Meet the Staff
Boisi Center for Religion and American Public Life
Erik Owens is interim director of the Boisi Center and associate professor of the practice in theology and international studies at Boston College. His research explores a variety of intersections between religion and public life, with particular attention to the challenge of fostering the common good of a religiously diverse society. His interdisciplinary scholarship bridges the fields of theological ethics, political philosophy, law, education, international studies and public policy. He is the co-editor of three books: Gambling: Mapping the American Moral Landscape (2009), Religion and the Death Penalty: A Call for Reckoning (2004) and The Sacred and the Sovereign: Religion and International Politics (2003), the last of which was called a "must read" by Foreign Affairs in 2009. At the American Academy of Religion, he serves on the Committee on the Public Understanding of Religion, was recently co-chair of the Religion and Politics section, and serves on the steering committee of the "Religion and Public Schools: International Perspectives" group. During the 2015-16 academic year he was a research fellow at the Berkley Center for Religion, Peace & World Affairs at Georgetown University. He received his Ph.D. in religious ethics from the University of Chicago, an M.T.S. from Harvard Divinity School, and a B.A. from Duke University. Before joining the Boisi Center, Owens received research fellowships from the Spencer Foundation and the University of Virginia’s Center on Religion and Democracy, taught at the University of Chicago and DePaul University, and worked for the Pew Forum on Religion and Public Life as well as the City of Chicago’s Board of Ethics. His Twitter handle is @erikowens.
Alan Wolfe is the founding director of the Boisi Center and professor of political science at Boston College. He is on research leave during the 2016-17 academic year. Wolfe is the author and editor of more than twenty books, including, most recently, At Home in Exile: Why Diaspora Is Good for the Jews (2014), Political Evil: What It Is and How To Combat It (2012), The Future of Liberalism (2009), Does American Democracy Still Work? (2006), Return to Greatness (2005), The Transformation of American Religion: How We actually Practice our Faith (2003), Moral Freedom (2001), and One Nation After All (1999). Widely considered one of the nation's most prominent public intellectuals, he is a frequent contributor to the New York Times, Washington Post, and The Atlantic, and has delivered lectures across the United States and Europe. (more...)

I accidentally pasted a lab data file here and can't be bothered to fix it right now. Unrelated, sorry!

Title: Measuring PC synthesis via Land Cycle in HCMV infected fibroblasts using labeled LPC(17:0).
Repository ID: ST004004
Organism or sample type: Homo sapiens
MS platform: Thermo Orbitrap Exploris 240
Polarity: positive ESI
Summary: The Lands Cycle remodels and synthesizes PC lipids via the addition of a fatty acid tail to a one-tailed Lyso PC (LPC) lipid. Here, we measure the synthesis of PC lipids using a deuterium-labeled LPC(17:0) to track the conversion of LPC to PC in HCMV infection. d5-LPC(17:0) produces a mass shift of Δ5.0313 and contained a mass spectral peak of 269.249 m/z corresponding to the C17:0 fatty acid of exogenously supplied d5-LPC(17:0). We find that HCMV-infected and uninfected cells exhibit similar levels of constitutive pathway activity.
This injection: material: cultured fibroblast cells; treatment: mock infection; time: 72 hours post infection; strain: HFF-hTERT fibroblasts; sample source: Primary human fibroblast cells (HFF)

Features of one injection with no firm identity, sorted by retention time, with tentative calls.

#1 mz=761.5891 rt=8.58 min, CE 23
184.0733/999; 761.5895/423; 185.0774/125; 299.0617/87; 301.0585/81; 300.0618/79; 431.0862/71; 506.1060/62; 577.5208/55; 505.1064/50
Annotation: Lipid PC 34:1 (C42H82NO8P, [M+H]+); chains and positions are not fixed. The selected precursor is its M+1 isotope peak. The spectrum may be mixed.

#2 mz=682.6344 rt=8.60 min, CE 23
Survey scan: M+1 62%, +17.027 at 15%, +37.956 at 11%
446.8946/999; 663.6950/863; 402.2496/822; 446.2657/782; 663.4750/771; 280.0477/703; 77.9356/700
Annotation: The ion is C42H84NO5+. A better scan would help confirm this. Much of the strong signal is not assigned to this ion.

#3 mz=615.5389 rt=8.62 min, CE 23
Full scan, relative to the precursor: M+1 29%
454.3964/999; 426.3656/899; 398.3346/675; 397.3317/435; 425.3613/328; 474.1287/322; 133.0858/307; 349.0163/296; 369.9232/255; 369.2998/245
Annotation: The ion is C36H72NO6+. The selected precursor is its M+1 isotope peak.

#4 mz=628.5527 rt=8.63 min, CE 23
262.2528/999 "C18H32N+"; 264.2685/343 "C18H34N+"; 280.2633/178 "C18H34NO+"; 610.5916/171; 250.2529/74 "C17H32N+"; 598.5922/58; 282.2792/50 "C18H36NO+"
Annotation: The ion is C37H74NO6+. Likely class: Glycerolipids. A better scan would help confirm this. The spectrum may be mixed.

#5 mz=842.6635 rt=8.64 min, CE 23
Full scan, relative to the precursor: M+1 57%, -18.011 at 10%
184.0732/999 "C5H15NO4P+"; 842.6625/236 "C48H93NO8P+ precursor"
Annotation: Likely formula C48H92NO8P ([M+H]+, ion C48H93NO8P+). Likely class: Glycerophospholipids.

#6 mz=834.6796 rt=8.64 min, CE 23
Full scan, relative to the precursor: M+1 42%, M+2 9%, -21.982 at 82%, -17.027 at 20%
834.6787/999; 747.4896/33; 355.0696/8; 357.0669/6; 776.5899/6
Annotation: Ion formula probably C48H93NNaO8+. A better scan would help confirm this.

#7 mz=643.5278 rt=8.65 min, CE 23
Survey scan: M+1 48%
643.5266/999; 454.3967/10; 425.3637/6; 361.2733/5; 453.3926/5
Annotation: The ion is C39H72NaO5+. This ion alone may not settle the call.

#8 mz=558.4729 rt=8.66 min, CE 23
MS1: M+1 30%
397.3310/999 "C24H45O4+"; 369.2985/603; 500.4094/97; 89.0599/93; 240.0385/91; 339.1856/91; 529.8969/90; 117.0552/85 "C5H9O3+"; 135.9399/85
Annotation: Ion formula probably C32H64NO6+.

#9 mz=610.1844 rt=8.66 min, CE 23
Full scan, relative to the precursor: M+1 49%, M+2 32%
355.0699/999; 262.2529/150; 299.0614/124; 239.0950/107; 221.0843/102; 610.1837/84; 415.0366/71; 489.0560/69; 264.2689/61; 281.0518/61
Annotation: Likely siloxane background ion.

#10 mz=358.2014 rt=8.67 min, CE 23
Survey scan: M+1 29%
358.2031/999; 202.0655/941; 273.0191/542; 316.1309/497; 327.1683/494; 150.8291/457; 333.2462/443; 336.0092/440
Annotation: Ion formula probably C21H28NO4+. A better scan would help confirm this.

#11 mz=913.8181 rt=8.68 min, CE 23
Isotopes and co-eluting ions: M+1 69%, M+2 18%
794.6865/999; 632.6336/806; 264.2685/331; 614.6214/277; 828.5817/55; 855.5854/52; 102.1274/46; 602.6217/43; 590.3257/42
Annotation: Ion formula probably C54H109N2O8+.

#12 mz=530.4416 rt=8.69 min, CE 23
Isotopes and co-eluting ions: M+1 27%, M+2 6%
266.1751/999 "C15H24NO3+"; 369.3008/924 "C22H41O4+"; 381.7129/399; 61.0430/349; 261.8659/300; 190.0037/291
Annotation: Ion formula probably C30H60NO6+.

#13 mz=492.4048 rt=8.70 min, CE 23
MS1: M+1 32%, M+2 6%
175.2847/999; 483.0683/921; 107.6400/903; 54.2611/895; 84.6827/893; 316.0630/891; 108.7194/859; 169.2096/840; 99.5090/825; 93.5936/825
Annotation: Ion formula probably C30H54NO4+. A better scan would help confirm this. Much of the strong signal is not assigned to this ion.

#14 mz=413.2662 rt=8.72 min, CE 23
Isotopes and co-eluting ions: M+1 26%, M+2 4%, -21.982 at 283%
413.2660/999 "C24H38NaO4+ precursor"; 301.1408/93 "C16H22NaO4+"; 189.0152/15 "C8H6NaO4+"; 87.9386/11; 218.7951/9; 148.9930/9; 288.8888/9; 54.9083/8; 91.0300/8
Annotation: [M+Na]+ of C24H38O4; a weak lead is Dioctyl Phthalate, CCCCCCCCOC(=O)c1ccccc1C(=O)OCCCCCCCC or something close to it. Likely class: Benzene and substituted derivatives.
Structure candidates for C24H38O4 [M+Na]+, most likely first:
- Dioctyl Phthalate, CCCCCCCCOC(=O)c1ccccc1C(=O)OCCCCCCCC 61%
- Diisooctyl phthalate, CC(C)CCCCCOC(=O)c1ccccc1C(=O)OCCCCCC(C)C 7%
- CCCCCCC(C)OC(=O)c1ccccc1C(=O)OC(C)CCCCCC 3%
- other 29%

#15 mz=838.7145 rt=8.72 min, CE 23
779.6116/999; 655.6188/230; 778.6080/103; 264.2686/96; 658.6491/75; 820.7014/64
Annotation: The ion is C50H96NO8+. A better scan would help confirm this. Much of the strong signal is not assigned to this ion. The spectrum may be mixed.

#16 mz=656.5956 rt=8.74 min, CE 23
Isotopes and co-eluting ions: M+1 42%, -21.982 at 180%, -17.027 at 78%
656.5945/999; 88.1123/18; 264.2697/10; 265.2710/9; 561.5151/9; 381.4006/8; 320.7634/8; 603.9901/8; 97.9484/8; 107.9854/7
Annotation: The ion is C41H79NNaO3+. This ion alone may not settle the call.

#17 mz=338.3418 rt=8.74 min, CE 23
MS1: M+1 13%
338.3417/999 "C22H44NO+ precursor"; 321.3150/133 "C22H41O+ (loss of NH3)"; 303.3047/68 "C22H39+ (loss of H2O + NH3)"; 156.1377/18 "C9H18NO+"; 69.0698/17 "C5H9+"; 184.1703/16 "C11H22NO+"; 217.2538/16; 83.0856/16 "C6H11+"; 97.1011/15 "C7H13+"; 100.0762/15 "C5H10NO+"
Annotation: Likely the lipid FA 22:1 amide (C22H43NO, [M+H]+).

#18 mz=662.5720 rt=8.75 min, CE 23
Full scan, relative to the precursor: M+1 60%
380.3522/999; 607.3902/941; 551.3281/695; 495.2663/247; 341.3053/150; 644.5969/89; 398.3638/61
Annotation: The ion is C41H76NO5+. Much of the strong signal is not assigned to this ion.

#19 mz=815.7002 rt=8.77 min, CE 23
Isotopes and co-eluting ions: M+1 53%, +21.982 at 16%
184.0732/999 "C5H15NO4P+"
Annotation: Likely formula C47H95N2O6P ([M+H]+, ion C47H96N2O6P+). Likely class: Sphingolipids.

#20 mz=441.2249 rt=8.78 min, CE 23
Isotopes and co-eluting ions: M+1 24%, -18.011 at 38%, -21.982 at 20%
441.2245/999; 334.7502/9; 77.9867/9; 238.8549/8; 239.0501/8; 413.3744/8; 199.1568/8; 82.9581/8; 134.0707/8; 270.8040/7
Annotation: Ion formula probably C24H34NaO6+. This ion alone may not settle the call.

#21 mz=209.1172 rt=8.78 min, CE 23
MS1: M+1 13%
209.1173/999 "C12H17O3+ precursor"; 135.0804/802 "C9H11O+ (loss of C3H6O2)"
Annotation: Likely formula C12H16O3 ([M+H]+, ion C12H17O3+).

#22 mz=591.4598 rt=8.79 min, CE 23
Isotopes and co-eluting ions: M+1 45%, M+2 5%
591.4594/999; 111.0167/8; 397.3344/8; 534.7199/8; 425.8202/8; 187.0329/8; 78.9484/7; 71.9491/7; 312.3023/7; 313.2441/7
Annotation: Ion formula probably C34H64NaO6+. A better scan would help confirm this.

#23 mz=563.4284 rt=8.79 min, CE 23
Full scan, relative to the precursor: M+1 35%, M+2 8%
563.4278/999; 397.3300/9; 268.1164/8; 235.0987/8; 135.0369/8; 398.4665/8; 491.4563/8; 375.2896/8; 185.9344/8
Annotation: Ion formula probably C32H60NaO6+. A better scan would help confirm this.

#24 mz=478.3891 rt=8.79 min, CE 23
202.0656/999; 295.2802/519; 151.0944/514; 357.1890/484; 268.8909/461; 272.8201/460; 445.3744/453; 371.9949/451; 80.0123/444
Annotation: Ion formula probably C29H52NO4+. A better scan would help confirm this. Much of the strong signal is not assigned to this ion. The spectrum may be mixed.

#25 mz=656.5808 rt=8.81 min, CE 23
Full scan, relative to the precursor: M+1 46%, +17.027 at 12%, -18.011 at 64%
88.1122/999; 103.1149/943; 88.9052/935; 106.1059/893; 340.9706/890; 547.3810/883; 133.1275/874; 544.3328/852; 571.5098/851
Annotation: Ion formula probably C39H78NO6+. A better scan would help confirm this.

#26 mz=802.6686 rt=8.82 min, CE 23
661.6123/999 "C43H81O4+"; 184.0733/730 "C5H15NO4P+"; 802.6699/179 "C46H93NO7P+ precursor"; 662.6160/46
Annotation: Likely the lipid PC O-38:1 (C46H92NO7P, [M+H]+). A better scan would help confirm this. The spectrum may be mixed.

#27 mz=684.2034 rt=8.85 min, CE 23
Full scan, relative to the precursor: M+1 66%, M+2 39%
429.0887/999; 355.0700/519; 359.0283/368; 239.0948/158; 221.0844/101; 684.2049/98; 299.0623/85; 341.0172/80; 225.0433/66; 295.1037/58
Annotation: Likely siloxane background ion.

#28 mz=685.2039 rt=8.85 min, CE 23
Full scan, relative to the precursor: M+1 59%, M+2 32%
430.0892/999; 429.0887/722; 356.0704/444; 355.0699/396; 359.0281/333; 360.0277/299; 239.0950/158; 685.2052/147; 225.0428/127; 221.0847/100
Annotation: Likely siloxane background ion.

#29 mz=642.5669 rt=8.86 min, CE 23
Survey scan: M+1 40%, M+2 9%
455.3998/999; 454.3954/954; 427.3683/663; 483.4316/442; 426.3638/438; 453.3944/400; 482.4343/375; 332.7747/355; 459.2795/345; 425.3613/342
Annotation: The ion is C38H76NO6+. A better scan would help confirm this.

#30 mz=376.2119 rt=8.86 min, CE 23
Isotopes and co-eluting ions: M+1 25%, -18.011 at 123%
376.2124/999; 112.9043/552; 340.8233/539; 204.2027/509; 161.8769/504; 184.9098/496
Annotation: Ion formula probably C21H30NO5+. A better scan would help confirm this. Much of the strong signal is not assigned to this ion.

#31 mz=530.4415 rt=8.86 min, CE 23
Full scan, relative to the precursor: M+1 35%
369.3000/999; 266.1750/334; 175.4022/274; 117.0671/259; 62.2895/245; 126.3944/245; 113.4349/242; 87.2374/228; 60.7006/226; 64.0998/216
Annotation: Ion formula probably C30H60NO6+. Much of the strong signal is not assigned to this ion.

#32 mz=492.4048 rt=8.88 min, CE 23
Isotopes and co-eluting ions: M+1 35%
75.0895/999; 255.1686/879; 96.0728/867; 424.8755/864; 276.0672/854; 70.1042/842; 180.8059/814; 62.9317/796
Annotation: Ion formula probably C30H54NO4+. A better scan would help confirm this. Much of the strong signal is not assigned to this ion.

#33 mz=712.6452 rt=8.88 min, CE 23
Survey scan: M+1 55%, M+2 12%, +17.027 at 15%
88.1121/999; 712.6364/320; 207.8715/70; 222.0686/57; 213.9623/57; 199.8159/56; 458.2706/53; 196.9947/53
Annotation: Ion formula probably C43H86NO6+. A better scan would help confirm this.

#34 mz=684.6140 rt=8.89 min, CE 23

Suzanne Hevelone returns to the Boisi Center this year as the program coordinator. She previously worked at the Boisi Center from 2007-2009 as the graduate research assistant. Suzanne has a Ph.D. from Boston College (2010), a M.St. from Oxford University (2001) and a B.A. from Gordon College (1997). Before returning to the Boisi Center she was adjunct faculty at Gordon College from 2004-2014. Her scholarly interests in medieval theology inform how she experiences contemporary scholarship on religion and American public life. Her work on moral exemplarity through hagiography during the Middle Ages seems particularly relevant during this political election cycle. In addition to her work and scholarship, Suzanne spends much of her days chasing two small sons.
Since the Boisi Center's inception in 1999, Susan Richard has served as the Boisi Center's administrative assistant. With her degree from Johnson and Wales University, she has the educational training to plan and organize the many events the Boisi Center sponsors each semester. In addition to her administrative duties, Susan overseas the management of the Boisi Center web site. Prior to coming to Boston College, Susan worked at Boston University for eight years in administrative capacities in the Dean's Office in the College of Arts and Sciences and Graduate School as well as the department administrator in the sociology department.
Tom Fraatz is a PhD candidate in the Boston College Theology Department, concentrating in biblical studies. His current research focuses on empire and the use of Jewish Scripture (the Old Testament) in the book of Revelation. He also explores how digital techniques of displaying texts can enhance our understanding of how ancient audiences encountered the web of intertextual allusions in the Bible, which can be found at his website Encoding Revelation. Tom has a M.Div. from Boston University and a B.A. in Classics and Physics from Gettysburg College.
Undergraduate Research Assistant
Omeed Alidadi is a junior double-majoring in Political Science and Islamic Civilization and Societies. Aside from his work at the Boisi Center, Omeed serves as the President to the Iranian Culture Club, and is the co-founder of the Eagle Writers Program (EWP) for international graduate students on campus. His scholarly interests include international education, as well as the relationship between religion and politics. In the future, he hopes to become a Foreign Service Officer in the U.S. Department of State. Outside of the classroom, Omeed tries to catch every game of his favorite sports team, the New York Rangers.
Undergraduate Research Assistant
Ryan is a senior majoring in International Studies. On campus, he is involved with the Winston and Clough Centers, UGBC, the Economics Association, The Heights, and the Public Policy Council. He has written in various student journals and the New York Times about climate change, and this year plans to write his senior thesis on the issue. In his spare time he enjoys running, traveling, and following the 2016 presidential campaign.
Click here for a list of Boisi Center Alumni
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